Over the weekend, the Great Falls International Airport became an aviation museum. Entry was free for everyone. The exhibition attracted numerous visitors of all ages. According to the airport director, the museum received around 3,000 guests in two days. Visitors took photos with airplanes, chatted with pilots, and explored the hangars, with stands displaying the history of the Lend-Lease program and aircraft supplied to the U.S.S.R.
The warm atmosphere gave the impression that everyone was celebrating a holiday: music, smiles, old friends meeting and taking photos together.
Right next to the hangars, where aircraft used to be serviced during World War II, a brief press conference took place. Several distinguished guests gave speeches, including the Montana State Senator, the Great Falls City Mayor, and the Russian Ambassador to the U.S., who arrived at the event accompanied by the Consul General.
The attendees commemorated the victims of World War II and the participants of the ALSIB program who perished on the route. Tribute was paid to the veterans who attended the event despite their venerable age.
One of the veterans, Burt L. Talcott, was the B-24 heavy bomber pilot. During one of the operations, his aircraft was shot down by AA artillery over Austria. The pilot barely managed to get out of the burning aircraft and open his parachute. The second his feet touched the ground, gendarmes seized him. Burt had spent 14 long months in the prison camp before he was liberated by General Patton’s troops and got back to Great Falls. Now Barth is 95 but his narration is cheerful and interspersed with jokes. When Burt learned where we came from, he took off his burgundy cap with the letter S and told us that the “S” stood for Stalingrad and he knew how hard it had been for the allies to fight against the Nazis. Burt told us that he was glad that our nations fought together.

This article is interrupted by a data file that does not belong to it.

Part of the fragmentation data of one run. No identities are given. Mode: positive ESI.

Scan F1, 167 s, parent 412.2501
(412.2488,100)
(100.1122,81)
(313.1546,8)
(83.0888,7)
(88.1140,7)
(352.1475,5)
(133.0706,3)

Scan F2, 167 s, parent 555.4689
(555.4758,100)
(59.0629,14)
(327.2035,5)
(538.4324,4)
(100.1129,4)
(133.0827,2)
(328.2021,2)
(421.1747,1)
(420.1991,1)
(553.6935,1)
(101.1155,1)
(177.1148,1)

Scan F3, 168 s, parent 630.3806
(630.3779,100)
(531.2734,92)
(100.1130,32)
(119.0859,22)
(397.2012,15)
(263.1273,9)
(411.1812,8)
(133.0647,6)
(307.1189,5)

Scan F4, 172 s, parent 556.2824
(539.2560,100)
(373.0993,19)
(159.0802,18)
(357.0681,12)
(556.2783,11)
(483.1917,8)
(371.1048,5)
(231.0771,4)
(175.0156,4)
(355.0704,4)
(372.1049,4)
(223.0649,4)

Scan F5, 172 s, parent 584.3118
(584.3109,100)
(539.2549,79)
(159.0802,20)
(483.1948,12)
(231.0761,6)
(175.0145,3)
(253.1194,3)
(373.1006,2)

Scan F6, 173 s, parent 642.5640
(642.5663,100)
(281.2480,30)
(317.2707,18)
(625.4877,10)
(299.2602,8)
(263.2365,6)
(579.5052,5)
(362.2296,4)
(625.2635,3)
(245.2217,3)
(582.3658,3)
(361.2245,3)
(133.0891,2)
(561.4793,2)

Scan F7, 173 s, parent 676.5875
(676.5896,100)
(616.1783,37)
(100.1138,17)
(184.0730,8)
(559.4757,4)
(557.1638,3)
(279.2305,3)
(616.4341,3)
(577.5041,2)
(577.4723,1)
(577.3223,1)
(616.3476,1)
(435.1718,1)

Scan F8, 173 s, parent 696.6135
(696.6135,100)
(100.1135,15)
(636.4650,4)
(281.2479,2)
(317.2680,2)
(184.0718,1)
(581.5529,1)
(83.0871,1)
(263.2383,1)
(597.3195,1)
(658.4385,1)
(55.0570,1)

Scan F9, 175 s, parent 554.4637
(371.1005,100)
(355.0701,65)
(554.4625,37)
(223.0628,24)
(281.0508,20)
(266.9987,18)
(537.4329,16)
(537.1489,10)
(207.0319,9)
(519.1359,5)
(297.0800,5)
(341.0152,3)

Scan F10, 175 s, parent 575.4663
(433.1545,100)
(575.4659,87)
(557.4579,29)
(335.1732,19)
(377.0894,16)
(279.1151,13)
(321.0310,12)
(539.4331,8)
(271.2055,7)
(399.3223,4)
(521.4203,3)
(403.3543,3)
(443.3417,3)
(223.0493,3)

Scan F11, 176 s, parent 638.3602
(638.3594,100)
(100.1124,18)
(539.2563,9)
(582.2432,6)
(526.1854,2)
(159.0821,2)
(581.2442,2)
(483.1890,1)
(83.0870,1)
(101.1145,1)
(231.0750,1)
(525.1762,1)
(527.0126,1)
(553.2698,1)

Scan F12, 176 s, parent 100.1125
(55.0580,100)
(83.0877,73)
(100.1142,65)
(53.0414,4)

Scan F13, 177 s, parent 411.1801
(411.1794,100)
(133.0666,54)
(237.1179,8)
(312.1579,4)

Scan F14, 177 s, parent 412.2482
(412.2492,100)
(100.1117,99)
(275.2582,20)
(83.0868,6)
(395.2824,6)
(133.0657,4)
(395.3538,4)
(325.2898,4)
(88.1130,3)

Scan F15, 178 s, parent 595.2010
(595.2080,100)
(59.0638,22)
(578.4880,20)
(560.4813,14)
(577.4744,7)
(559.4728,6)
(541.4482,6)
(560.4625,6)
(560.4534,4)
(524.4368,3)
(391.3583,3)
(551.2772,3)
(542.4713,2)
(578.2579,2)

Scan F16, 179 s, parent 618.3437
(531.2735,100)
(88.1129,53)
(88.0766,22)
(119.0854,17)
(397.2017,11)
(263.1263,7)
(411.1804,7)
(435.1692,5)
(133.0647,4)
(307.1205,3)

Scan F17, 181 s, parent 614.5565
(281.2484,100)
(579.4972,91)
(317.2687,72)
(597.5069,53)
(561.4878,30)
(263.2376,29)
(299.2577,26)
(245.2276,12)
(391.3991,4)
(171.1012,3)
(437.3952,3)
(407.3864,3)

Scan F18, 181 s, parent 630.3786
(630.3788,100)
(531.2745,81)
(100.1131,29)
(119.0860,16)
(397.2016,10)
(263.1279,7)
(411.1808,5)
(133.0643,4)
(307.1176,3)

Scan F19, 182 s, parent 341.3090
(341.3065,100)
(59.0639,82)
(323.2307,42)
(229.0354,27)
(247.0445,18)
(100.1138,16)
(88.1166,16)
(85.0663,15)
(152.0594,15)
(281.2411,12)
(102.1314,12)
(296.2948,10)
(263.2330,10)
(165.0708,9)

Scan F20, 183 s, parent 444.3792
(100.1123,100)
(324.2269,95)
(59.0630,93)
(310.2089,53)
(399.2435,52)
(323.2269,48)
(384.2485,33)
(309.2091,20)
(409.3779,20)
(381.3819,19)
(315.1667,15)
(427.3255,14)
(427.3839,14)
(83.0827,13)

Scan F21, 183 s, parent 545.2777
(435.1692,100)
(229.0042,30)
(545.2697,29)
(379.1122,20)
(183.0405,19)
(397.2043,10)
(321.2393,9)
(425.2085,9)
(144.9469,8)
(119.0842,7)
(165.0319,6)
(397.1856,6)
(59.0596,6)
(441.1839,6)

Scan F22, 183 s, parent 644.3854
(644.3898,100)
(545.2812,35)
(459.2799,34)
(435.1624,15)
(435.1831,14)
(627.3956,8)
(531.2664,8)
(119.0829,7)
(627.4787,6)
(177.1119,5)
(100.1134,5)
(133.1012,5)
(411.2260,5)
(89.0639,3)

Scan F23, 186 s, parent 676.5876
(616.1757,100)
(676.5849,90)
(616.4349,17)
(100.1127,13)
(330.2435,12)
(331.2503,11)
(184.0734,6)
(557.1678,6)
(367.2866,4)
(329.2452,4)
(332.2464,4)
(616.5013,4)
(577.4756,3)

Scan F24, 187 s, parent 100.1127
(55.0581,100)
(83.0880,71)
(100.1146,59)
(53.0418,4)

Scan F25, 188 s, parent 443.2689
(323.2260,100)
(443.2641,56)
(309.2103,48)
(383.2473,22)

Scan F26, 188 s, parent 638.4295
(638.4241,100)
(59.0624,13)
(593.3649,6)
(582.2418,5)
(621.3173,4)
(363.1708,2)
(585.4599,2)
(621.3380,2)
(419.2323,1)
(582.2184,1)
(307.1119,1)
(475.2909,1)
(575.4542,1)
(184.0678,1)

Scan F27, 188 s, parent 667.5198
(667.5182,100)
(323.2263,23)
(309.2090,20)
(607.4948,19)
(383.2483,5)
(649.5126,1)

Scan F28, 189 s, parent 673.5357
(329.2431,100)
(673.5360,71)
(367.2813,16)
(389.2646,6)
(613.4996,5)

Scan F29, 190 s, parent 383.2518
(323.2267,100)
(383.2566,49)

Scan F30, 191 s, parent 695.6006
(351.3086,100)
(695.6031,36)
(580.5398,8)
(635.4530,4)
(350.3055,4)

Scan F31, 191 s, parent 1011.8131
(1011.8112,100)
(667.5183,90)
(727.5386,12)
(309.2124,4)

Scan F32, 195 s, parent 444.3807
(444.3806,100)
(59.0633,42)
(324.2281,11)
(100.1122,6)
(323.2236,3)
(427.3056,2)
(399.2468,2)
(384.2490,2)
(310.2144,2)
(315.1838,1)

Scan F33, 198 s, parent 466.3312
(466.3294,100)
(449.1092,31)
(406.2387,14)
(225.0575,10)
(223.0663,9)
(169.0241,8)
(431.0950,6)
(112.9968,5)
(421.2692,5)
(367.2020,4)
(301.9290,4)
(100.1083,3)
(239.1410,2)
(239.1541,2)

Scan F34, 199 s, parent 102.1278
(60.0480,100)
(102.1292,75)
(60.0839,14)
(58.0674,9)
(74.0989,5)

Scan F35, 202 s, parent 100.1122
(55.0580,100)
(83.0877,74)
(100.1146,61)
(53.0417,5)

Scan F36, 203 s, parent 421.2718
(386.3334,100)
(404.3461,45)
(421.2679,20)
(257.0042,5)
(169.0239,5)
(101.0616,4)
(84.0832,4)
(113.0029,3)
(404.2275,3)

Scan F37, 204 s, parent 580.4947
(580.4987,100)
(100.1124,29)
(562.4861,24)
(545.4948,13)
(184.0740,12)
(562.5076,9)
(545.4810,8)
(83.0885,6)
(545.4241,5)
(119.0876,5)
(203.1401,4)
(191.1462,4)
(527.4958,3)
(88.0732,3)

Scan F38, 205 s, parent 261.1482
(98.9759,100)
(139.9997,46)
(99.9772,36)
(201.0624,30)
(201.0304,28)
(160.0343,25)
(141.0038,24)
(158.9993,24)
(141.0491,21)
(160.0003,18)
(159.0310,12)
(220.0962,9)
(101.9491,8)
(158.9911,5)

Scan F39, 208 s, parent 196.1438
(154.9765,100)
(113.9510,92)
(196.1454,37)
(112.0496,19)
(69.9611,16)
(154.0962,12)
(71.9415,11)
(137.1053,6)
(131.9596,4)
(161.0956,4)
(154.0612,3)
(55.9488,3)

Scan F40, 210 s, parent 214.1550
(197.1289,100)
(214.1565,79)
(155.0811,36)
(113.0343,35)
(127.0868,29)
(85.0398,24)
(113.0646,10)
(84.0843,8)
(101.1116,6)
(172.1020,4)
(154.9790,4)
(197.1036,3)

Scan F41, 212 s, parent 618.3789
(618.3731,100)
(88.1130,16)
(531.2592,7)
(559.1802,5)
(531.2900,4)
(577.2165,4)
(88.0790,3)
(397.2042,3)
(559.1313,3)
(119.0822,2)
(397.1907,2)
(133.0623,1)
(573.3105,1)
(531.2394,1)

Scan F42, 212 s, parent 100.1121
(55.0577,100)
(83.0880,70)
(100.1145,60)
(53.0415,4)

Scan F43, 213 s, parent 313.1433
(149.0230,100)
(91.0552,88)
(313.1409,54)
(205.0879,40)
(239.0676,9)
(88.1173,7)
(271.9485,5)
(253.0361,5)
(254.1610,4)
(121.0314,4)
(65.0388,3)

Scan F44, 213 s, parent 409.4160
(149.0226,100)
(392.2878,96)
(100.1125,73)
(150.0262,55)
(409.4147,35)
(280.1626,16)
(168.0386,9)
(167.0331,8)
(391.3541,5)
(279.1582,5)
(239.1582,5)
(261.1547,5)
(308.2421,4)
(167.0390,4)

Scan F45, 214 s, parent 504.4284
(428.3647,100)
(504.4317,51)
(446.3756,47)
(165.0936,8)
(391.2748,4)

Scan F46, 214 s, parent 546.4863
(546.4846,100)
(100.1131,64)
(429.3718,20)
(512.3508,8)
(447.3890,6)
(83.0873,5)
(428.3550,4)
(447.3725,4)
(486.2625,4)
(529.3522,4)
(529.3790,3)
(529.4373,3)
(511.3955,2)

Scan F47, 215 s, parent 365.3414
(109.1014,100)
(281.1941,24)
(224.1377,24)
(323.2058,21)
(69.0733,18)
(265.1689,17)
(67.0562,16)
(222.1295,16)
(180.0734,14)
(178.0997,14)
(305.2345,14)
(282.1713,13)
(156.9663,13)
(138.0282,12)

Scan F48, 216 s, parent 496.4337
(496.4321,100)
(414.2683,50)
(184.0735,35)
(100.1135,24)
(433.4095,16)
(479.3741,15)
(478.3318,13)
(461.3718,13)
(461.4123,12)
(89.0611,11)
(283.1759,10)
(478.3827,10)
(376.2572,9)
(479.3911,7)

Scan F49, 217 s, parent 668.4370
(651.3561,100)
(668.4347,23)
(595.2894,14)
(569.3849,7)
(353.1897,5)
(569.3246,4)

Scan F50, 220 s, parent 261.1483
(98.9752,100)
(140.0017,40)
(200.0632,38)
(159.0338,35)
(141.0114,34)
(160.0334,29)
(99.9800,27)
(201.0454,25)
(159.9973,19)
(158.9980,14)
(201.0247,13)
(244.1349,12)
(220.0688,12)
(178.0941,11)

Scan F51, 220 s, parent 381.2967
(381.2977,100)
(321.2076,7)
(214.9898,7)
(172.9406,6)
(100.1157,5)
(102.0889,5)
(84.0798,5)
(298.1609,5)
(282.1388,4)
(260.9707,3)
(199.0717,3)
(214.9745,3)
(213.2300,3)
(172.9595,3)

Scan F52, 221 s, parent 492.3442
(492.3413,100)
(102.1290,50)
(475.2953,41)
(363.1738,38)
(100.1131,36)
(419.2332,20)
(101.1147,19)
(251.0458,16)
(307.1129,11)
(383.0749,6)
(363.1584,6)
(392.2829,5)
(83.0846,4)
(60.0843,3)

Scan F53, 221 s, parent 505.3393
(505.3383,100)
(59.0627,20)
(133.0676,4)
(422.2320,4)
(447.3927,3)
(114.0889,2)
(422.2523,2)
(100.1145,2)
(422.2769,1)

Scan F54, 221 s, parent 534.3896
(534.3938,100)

After the event finished, we went to the city to find out what life in Great Falls is like. Great Falls is a small city in Montana. However, with a population of only 60,000, it is the state’s third largest city. You will not find apartment buildings taller than three stories here, and even those you see look half-deserted as locals mostly live in detached houses and get around by car, mostly in SUVs or pickup trucks.
During the Gold Rush, these places attracted fortune seekers from all over the world. Today, mainly American tourists come here for hunting, fishing, or hiking.
Great Falls is nicknamed the Electric City because as many as five hydroelectric power stations are located here, on the Missouri river. By the way, it is the waterfalls that gave the city its name.
It would be a great idea to visit for fishing and enjoying the pine forest air. Yet we are pressed for time—Alaska is waiting for us. While it would take a few hours to reach it on a commercial flight, our “oldies” will have a tougher journey ahead and make several stopovers in Canada.